Natural populations

Abelmoschus moschatus is a perennial herb or 2 m tall shrub that occurs across coastal areas of northern Australia and along the east coast to South Stradbroke Island. There are two recognised subspecies. Subsp. moschatus is native to India, southern China, tropical Asia and some parts of the Pacific but there are naturalised occurrences in northern New South Wales. Subsp. tuberosus occurs in South-east Asia and northern Australia and is regarded as a possible early introduction to Australia [13, 43]. In Australia, subsp. tuberosus grows in seasonally wet areas or near creeks, in open forest and woodland, in a wide range of soils from sands to heavy clays. It is regarded as weedy outside of its natural habitats and will colonise in disturbed and cultivated areas [86].

Flowering and seeds

Subsp. tuberosus flowers spring to autumn. Flowers last for one day only but are very prolific and flowering time depends on the timing of the wet season [110]. Fruiting in autumn; the seeds are musk scented. Propagation may be from seeds, small tubers or stem cuttings. Seeds germinate readily but some difficulty is often experienced in getting the plant to establish in the ground [110].  A perennial plant, the foliage dies back in the dry season to grow again from its tuber during the wet season.

Cultivation and uses

Leaves, shoots and tuberous roots can be eaten raw or cooked and were a source of food for Aborigines [36, 110]. An emulsion made from the seeds of this plant is considered to be a breath sweetener, an insecticide and when mixed with milk, the emulsion relieves itching [9]. In cultivation, two varieties are recognised with the flower with the white or yellow with a red or maroon centre (common form in the Northern Territory) or deep pink to red (common form in Queensland) [85].

Key descriptors for subsp. tuberosus:
Climate parameters
Annual rainfall 700-2750 mm
Rainfall distribution pattern summer
Mean annual temperature 19-29 °C
Mean max. temperature of the hottest month 27-35 °C
Mean min. temperature of the coldest month 7-18 °C
Frosts: frost free or more or less frost free
Altitude: 10-1100 metres
Soil factors
Texture: clay loam, light to medium clay (35-50% clay), loam, sandy loam, sandy clay loam or sand
Soil depth: moderate to deep (30-100 cm or greater)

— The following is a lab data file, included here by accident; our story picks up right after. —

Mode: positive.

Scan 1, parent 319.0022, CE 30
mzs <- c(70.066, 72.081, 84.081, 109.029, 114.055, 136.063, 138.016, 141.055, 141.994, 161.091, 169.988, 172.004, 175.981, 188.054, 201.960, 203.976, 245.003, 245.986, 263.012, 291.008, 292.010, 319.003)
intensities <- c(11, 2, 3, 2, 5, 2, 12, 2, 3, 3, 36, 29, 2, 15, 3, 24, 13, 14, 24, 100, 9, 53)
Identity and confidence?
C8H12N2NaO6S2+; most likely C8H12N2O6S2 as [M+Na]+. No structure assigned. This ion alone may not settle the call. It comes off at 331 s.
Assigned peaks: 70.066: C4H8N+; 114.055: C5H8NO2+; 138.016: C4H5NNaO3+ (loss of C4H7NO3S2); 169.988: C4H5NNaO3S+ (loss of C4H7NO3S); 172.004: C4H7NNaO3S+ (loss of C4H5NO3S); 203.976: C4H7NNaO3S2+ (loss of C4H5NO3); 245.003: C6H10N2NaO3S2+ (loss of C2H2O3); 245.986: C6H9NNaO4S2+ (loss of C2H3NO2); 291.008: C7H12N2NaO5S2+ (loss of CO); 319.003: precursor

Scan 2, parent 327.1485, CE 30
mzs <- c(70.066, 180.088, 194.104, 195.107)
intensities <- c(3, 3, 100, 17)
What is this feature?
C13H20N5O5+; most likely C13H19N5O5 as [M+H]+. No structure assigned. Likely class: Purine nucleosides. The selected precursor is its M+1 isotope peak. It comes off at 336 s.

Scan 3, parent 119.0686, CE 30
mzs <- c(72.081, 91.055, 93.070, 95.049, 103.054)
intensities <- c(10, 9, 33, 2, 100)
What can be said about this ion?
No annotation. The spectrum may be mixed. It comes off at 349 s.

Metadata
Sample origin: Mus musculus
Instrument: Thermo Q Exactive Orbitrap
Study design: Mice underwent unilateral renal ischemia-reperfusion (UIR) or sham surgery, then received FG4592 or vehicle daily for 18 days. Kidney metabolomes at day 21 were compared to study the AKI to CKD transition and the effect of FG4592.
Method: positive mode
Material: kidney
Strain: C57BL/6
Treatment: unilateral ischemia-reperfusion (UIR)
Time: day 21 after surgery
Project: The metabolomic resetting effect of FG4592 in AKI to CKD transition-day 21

Drainage: well-drained
Biological traits under cultivation
Growth rate: fast
Longevity short-lived less than 15 years
Coppicing ability: lignotuberous, forms a root stock
Root system: lignotuberous or forms a tuber
Drought: known to be moderately drought tolerant
Fire: regenerates foliage after damaging fire
Weediness: potential high based on its biology


[85] Australian Society for Growing Australian Plants - Queensland Region. (1990) A Horticultural Guide to Australian Plants - sample. [Online resource Accessed: February 2008].

[110] Australian Society for Growing Australian Plants (2007) Australian Plants Online - Abelmoschus moschatus subsp. tuberosus. [Online resource Accessed: February 2008].

[9] Bodkin F (1986) Encyclopaedia Botanica: the essential reference guide to native and exotic plants inAustralia. Angus & Robertson Publishers, North Ryde, NSW.

[36] Brock J (1988) Top end native plants. John Brock, Winnellie, Darwin.

[86] Invasive Species Specialist Group (2008) Global Invasive species database - Abelmoschatus moschatus. [Online resource Accessed: February 2008].

 [13] Petheram RJ, Kok B (1986) Plants of the Kimberley Region of Western Australia. Department of Agriculture, Western Australia.

[43] National Herbarium of New South Wales (2008) PlantNET - Flora of New South Wales . [Online resource Accessed: February 2008].

Internet links

Abelmoschus moshatus in India:


Agroforestry database:


Australian related species – Abelmoschus manihot


Australian Society for Growing Australian Plants Australian Native Hibiscus:

Australian Society for Growing Australian Plants Fact Sheet:


FloraBase - Western Australia Flora Online – species description & distribution:


Plantnet - NSW Flora Online – species description & distribution: